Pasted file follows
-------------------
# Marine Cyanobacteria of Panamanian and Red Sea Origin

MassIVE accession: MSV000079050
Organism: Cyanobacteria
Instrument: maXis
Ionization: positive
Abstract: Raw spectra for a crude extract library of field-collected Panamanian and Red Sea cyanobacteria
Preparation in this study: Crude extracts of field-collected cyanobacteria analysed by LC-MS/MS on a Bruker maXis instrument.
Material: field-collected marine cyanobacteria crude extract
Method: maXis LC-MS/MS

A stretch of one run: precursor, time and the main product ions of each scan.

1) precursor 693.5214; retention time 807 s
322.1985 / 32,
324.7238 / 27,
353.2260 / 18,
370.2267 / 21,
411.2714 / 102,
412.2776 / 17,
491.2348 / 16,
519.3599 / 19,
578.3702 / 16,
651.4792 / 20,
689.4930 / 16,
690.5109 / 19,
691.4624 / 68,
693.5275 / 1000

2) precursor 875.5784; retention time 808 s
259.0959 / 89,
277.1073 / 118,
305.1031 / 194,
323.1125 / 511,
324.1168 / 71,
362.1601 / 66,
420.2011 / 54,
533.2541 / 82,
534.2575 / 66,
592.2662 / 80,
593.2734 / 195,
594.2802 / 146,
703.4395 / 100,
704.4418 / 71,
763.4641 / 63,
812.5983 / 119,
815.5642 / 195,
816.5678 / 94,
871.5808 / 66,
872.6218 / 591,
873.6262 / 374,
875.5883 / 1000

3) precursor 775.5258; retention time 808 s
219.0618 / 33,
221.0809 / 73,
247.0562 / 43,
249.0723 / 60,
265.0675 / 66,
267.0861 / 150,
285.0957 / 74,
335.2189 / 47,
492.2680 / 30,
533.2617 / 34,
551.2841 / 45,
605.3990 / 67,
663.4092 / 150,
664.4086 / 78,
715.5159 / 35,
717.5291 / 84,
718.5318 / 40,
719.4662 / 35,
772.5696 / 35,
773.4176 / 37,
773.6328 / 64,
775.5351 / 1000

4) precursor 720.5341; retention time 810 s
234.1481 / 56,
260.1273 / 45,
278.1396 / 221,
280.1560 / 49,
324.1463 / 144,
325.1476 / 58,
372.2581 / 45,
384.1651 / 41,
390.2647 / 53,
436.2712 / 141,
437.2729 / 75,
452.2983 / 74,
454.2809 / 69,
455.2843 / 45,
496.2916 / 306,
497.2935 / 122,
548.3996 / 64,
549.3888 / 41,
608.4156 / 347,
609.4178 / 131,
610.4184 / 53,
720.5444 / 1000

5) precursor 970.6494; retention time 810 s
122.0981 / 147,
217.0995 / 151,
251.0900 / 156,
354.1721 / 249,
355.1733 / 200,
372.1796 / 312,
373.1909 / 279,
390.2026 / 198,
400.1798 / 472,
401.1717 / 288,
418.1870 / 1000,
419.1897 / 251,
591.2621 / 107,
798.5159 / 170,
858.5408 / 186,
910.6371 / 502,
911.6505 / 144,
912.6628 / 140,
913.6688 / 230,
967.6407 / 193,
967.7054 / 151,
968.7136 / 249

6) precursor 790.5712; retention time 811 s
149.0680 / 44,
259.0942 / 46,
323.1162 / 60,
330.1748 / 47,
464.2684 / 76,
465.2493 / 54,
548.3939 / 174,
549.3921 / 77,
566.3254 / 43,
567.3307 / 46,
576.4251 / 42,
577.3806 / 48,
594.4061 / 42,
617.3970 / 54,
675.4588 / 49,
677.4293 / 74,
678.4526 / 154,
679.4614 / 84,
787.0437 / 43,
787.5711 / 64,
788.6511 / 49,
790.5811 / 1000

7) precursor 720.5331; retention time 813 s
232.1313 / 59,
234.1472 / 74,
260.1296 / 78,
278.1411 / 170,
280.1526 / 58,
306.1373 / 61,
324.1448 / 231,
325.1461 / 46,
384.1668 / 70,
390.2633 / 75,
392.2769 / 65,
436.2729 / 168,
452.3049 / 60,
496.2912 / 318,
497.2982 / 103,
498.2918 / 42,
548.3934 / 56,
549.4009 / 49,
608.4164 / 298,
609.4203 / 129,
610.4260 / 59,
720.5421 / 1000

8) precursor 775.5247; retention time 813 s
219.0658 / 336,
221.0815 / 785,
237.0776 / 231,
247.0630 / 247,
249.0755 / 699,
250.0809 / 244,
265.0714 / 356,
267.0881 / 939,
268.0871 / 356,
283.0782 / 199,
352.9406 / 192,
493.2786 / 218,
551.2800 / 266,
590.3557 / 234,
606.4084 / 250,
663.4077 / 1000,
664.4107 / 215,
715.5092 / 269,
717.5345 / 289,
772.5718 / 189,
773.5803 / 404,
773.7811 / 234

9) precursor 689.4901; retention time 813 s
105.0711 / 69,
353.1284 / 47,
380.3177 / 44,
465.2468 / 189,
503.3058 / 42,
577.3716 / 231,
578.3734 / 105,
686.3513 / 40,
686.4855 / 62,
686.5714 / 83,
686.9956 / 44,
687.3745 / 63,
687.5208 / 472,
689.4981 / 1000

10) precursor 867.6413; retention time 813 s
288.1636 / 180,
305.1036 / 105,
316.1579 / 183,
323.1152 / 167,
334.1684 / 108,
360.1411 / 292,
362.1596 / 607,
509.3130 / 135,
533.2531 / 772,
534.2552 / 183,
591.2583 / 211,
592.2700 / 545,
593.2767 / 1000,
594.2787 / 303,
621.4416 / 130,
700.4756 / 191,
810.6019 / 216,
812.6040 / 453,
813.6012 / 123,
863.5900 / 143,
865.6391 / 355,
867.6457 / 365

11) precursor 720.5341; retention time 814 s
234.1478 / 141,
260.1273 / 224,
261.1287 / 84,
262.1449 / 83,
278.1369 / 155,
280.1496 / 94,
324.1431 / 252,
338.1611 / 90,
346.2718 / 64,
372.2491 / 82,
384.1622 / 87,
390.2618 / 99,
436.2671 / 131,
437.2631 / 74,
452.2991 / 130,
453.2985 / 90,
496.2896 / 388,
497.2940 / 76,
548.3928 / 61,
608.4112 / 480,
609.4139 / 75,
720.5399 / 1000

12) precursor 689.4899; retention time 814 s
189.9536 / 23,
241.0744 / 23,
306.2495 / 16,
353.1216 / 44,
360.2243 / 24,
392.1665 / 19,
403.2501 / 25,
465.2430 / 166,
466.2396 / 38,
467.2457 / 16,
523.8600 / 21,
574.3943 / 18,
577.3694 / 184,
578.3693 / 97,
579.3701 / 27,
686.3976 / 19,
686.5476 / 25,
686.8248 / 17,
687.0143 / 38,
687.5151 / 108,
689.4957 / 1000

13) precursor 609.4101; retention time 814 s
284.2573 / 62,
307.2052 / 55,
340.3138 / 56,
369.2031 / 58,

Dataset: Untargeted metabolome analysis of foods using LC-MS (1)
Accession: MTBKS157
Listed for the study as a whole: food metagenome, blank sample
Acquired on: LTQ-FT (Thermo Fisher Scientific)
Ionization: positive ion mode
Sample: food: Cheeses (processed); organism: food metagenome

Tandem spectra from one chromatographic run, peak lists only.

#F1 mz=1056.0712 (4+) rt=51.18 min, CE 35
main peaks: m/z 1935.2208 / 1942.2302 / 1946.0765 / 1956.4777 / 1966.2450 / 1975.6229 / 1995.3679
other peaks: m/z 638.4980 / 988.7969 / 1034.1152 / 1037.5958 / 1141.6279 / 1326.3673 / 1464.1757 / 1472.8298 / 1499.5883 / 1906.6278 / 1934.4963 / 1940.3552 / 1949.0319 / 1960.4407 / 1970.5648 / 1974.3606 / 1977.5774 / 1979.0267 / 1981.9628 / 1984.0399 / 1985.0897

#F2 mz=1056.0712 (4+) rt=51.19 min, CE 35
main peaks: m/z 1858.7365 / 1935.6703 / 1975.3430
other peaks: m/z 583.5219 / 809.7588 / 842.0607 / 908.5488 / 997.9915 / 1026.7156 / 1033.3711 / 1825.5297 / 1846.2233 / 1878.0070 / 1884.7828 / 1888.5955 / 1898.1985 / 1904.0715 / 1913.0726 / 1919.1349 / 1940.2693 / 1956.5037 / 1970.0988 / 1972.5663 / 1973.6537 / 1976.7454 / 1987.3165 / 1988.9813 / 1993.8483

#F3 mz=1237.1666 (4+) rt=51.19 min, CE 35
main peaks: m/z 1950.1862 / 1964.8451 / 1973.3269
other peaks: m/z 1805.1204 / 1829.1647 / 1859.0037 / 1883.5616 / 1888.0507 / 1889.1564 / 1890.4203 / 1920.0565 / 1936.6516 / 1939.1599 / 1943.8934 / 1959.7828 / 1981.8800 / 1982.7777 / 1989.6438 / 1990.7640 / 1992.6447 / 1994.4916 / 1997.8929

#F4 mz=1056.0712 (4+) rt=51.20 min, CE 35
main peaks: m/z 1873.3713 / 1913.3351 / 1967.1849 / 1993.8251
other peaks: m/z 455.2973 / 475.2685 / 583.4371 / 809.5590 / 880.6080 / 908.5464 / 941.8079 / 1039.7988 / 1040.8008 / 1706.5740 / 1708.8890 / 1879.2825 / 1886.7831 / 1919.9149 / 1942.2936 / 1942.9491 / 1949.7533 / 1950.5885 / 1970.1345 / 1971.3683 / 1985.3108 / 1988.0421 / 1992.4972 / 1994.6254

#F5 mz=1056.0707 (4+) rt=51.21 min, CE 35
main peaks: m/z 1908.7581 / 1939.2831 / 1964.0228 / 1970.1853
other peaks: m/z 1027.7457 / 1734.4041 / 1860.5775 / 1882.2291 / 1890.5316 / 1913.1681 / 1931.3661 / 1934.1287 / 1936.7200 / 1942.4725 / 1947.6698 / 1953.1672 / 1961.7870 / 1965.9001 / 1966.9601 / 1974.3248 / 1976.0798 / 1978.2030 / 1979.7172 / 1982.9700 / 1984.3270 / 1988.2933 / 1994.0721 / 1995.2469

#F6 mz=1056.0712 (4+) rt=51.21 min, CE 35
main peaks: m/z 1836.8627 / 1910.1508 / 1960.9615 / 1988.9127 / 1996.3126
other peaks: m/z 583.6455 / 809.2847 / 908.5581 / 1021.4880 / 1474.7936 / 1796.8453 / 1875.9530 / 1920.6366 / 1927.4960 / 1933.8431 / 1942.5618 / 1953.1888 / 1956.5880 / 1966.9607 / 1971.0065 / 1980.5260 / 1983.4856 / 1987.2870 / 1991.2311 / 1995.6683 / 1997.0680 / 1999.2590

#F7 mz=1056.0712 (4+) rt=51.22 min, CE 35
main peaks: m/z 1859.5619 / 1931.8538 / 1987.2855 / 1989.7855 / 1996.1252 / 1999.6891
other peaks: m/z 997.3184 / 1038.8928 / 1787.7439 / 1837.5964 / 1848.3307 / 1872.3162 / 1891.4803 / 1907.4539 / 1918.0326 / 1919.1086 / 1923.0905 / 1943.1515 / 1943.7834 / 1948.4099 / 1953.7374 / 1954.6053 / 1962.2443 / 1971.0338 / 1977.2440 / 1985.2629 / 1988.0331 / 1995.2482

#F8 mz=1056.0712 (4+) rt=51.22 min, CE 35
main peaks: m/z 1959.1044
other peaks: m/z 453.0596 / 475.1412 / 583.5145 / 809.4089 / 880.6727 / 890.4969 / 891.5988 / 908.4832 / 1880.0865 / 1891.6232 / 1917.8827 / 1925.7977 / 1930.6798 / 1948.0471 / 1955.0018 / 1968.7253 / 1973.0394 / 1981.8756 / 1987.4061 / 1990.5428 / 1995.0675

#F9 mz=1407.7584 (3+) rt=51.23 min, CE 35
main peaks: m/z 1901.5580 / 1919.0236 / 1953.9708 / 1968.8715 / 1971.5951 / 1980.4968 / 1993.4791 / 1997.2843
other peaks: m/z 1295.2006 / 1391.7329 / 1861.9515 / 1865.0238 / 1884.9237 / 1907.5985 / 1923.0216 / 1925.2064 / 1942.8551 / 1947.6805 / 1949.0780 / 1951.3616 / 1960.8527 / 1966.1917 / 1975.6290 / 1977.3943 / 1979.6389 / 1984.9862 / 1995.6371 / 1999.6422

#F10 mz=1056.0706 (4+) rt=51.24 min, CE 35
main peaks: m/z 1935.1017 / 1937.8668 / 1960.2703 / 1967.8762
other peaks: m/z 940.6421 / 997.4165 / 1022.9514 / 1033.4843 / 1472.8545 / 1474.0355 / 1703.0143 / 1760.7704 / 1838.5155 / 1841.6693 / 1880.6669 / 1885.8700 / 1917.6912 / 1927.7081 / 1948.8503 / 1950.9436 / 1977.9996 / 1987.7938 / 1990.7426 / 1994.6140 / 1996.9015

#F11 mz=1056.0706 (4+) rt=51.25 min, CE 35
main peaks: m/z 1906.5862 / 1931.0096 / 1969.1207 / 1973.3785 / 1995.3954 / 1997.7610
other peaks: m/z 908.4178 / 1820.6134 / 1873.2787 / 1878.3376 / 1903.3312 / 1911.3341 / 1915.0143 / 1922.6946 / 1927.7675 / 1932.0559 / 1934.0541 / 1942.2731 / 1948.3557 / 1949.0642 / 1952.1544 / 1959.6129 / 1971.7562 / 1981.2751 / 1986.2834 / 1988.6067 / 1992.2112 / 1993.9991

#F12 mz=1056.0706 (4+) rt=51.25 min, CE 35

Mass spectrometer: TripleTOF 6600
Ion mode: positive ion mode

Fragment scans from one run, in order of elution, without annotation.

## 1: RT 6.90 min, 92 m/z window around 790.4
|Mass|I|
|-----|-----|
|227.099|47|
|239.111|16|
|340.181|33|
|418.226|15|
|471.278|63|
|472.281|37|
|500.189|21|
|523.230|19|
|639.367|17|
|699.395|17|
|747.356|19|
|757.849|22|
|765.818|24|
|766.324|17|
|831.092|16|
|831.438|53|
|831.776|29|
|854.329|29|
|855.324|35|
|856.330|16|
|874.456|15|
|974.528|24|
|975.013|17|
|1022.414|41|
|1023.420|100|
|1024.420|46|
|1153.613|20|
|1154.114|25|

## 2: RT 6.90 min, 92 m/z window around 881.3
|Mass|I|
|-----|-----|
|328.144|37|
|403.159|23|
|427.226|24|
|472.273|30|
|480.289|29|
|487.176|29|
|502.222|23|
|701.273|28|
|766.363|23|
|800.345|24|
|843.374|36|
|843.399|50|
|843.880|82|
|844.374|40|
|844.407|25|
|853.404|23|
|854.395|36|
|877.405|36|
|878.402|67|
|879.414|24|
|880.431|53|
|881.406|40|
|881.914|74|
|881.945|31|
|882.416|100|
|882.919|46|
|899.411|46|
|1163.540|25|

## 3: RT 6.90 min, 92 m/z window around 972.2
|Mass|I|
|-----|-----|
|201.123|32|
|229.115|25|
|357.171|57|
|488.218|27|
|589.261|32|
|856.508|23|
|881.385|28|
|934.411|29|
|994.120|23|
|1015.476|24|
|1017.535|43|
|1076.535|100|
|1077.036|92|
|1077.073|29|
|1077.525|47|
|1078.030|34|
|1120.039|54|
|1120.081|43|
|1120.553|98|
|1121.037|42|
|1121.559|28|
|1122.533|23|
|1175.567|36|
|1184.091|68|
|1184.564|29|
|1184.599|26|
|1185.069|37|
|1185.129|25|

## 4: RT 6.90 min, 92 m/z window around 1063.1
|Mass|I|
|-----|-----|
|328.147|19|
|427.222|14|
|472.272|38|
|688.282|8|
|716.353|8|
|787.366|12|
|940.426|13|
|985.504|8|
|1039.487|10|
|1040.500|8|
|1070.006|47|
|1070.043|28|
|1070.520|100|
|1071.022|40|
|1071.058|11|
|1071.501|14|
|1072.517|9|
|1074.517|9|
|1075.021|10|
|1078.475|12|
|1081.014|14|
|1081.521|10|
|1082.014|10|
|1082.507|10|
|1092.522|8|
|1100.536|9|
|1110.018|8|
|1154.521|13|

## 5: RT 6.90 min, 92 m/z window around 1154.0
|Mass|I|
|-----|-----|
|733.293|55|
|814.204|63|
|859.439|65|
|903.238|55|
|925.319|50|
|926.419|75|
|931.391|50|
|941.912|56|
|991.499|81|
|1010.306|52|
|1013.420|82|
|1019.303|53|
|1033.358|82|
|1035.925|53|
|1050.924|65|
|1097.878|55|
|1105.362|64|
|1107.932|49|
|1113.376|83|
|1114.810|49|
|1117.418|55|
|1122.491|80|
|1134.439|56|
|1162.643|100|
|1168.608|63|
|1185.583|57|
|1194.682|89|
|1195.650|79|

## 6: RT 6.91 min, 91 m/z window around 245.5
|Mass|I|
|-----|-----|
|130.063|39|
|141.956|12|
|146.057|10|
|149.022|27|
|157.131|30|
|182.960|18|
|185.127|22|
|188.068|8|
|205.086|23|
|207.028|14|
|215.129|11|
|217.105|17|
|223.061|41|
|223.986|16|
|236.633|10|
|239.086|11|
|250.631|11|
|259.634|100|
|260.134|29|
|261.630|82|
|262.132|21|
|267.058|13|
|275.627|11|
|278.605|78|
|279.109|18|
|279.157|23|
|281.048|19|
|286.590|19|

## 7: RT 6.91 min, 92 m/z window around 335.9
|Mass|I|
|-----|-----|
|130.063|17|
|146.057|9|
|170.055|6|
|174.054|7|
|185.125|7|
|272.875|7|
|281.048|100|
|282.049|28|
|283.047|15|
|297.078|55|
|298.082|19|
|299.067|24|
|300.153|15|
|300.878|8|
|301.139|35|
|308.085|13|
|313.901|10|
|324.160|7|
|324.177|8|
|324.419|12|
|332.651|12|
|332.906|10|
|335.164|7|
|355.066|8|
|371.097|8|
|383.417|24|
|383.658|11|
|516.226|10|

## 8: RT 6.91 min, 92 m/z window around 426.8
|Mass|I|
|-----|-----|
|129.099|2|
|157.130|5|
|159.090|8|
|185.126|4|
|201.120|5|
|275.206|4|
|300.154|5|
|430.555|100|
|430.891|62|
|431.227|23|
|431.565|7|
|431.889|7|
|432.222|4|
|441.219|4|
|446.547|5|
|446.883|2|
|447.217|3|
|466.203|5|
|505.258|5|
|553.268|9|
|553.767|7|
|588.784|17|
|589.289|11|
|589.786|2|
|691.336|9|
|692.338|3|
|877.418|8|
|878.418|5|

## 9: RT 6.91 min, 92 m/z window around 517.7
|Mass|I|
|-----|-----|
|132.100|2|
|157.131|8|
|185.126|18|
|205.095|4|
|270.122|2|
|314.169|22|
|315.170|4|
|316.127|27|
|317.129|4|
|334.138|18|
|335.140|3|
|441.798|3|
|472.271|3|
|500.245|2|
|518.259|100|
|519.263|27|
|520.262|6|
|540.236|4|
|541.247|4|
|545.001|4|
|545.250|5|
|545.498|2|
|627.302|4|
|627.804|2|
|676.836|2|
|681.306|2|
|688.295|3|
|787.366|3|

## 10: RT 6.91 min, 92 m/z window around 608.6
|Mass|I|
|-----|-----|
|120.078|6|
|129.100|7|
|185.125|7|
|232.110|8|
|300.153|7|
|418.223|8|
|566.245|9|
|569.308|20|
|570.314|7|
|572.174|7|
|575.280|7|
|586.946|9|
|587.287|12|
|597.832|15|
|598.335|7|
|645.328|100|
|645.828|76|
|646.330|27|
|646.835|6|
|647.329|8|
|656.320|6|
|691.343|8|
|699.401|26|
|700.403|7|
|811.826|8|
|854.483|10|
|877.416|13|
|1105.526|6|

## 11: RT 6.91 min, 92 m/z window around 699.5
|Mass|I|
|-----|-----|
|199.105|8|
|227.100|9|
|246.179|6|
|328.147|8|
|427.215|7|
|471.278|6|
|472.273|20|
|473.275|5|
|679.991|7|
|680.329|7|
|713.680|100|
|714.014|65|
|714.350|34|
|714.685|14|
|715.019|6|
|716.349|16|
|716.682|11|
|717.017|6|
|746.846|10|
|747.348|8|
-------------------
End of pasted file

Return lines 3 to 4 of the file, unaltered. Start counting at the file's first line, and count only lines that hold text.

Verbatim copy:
Organism: Cyanobacteria
Instrument: maXis